Schiit Mani 2 Review – Best Budget Phono Preamp?

Marc HenshallReviews10 Comments

Since its initial release in 2014, the Mani phono preamp from Schiit Audio has gained a reputation as one of the best-sounding affordable options on the market. 

Fast forward to the present day, and there’s a new kid in town, the Schiit Mani 2. The latest incarnation of this much-loved phono stage promises (in the words of Schiit Audio) to be “…simply the highest-performance affordable phono preamp, period.”

Can the Mani 2 deliver the goods?

Greater Levels of Control – Schiit Mani 2

On face value, the Schiit Mani 2 looks almost identical to the original. It retains the clean and simple front panel, featuring just the company logo and a power light, and the chassis is still just as compact, measuring just 5 inches wide, 3.5″ deep, and 1.25″ high.

As I’ve stated in many other phono preamp reviews lately, I’m always on the lookout for great-sounding compact vinyl gear, as space comes at somewhat of a premium in this household.

I recently reviewed the Moon 110LP v2, and the Mani 2 is the same width, but much smaller in depth and height.

Good news for compact listening spaces!

The back panel also remains unchanged, with the usual inputs and outputs, an earth terminal, and, a handy power toggle in the form of a nice sturdy rocker switch.

What’s is noticeably different are the dip-switch controls located underneath the unit, which give you much greater control over capacitance and loading compared with the original Mani 1.

Using various dip switch combinations, you can adjust the Mani 2 for impedance ranging 47KΩ, 200Ω, 47Ω, and 38Ω.

That’s significantly more control than the original Mani, which was adjustable between 47KΩ or 47Ω, and that’s your lot!

For capacitance, you can choose between 47pF, 100pF, 150pF, or 200pF. 

Gain control remains fairly similar, allowing you to adjust between 33, 42, 48, or 60dB of gain.

A very welcome new addition is the inclusion of a sub-sonic filter, which offers 6dB or 12db of low-frequency filtering to help with any pesky and unwanted woofer movement.

No doubt the control on offer is impressive at this price point; my only slight criticism is with how confusing the controls are.

It took me a fair bit of time with the user manual to get my head around the controls. I got there in the end, and I do accept that this level of control is quite difficult to squeeze into such a small chassis.

The Mani 2 comes pre-set at 47pF (Pico Farad) and the standard 47kΩ to suit most common moving magnet cartridges. That said, my Ortofon 2M Blue cartridge actually calls for 100pF and 47kΩ, which is how I’ve always set it on my reference Pro-Ject Tube Box phono pre

So, although Schiit Audio states that you can pull the Mani 2 right out of the box and simply plug and play for the vast majority of phono cartridges, I decided to make an adjustment to Ortofon’s stated optimal load. 

I also tested the Mani 2 with an Ortofon Quintet Red moving coil cartridge, choosing at first to try 200Ω before comparing it with 47Ω. Having this option already makes the Mani 2 a more realistic MC phono stage than its predecessor.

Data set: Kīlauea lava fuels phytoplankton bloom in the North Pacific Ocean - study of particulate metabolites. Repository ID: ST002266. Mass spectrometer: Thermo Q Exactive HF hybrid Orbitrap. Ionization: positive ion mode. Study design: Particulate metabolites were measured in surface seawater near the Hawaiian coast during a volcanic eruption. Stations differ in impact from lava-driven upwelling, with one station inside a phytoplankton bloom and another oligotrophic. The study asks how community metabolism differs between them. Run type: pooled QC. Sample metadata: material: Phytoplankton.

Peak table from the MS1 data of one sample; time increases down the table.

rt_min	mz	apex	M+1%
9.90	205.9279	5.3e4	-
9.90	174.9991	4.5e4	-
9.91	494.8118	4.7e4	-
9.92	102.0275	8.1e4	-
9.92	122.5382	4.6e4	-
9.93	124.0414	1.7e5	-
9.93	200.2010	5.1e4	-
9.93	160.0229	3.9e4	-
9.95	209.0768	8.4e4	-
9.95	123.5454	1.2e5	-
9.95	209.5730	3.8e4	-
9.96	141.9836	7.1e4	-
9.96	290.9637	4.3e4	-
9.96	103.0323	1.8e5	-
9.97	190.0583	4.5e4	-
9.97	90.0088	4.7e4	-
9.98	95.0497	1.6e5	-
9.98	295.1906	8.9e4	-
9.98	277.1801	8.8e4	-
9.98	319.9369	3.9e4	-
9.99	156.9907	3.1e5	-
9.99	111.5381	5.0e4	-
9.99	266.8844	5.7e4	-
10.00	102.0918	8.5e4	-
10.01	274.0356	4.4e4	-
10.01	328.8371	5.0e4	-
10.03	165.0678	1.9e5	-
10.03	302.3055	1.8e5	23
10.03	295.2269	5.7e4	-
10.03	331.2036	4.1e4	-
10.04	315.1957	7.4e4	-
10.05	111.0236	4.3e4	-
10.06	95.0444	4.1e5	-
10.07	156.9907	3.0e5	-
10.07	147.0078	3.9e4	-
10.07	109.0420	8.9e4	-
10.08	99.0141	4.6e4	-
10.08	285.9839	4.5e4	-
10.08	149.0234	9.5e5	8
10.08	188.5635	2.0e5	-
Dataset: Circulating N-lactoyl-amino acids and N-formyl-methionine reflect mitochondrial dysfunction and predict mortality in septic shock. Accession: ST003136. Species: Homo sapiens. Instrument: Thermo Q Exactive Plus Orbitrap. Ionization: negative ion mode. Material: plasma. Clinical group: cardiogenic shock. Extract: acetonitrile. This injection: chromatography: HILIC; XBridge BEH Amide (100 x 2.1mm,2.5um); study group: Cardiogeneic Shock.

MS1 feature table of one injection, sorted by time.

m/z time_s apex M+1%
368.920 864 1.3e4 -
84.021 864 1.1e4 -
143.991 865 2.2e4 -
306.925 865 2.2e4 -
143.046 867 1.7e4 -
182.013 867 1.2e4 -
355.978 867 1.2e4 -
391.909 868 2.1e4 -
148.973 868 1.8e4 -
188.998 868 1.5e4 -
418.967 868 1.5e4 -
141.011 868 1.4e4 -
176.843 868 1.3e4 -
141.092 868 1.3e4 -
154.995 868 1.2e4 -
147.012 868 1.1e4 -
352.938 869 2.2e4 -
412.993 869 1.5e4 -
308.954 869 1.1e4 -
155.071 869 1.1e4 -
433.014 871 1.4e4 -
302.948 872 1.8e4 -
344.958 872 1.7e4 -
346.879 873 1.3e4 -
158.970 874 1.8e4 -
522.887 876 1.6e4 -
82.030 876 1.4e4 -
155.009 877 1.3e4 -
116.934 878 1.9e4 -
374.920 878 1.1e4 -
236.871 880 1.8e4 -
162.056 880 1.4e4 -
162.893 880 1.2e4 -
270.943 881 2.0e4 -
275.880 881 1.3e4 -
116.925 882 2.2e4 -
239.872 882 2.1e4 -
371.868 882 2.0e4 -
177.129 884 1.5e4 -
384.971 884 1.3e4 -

Getting the Placement Right

When setting up, I did notice that the Mani 2 was more picky about gear placement than some of the other phono preamps I’ve reviewed.

Schiit actually states in the manual that choosing the right location is critical. They stress the importance of keeping the Mani 2 away from any power transformers or the turntable motor.

Since my Pro-Ject Stereo Box DS2 has an external power transformer, I’ve always been able to get away with placing phono preamps directly on top of the amplifier.

In an ideal world, you should always strive for a good amount of space between HiFi components wherever possible to avoid noise. With the Mani 2, I found that I couldn’t have my LED turntable light switched on with the Mani so close and had to relocate the preamp to another location.

With a good amount of separation, though, the Mani is an exceptionally quiet phono stage.

Schiit Mani Review: The Listening Test

For the listening test, I reached once again for The Meters Rejuvenationwhich I’m currently liking as a test LP with its appealing mix of funk, soul, and rock.

I also picked out a copy of Sly & the Family Stone There’s a Riot Going On – both are recent AAA VMP reissues cut by Ryan Smith at Sterling Sound.

I compared the Mani 2 with the built-in phono stage on my Pro-Ject Stereo Box DS2 amplifier, and with the Moon 110LP v2. 

Lastly, I also hooked up the Rega Fono Mini A2D MK2 for comparison as the Mani is priced quite similarly to Rega’s budget phono offering. 

As an upgrade from the built-in phono preamp, both the Rega and the Mani are superb affordable upgrades, but the Mani definitely has the edge when it comes to excitement and dynamics. The Rega is very flat and neutral, whereas the Mani pushes the extremities further, and, to my ears, produces more light and shade to the sound.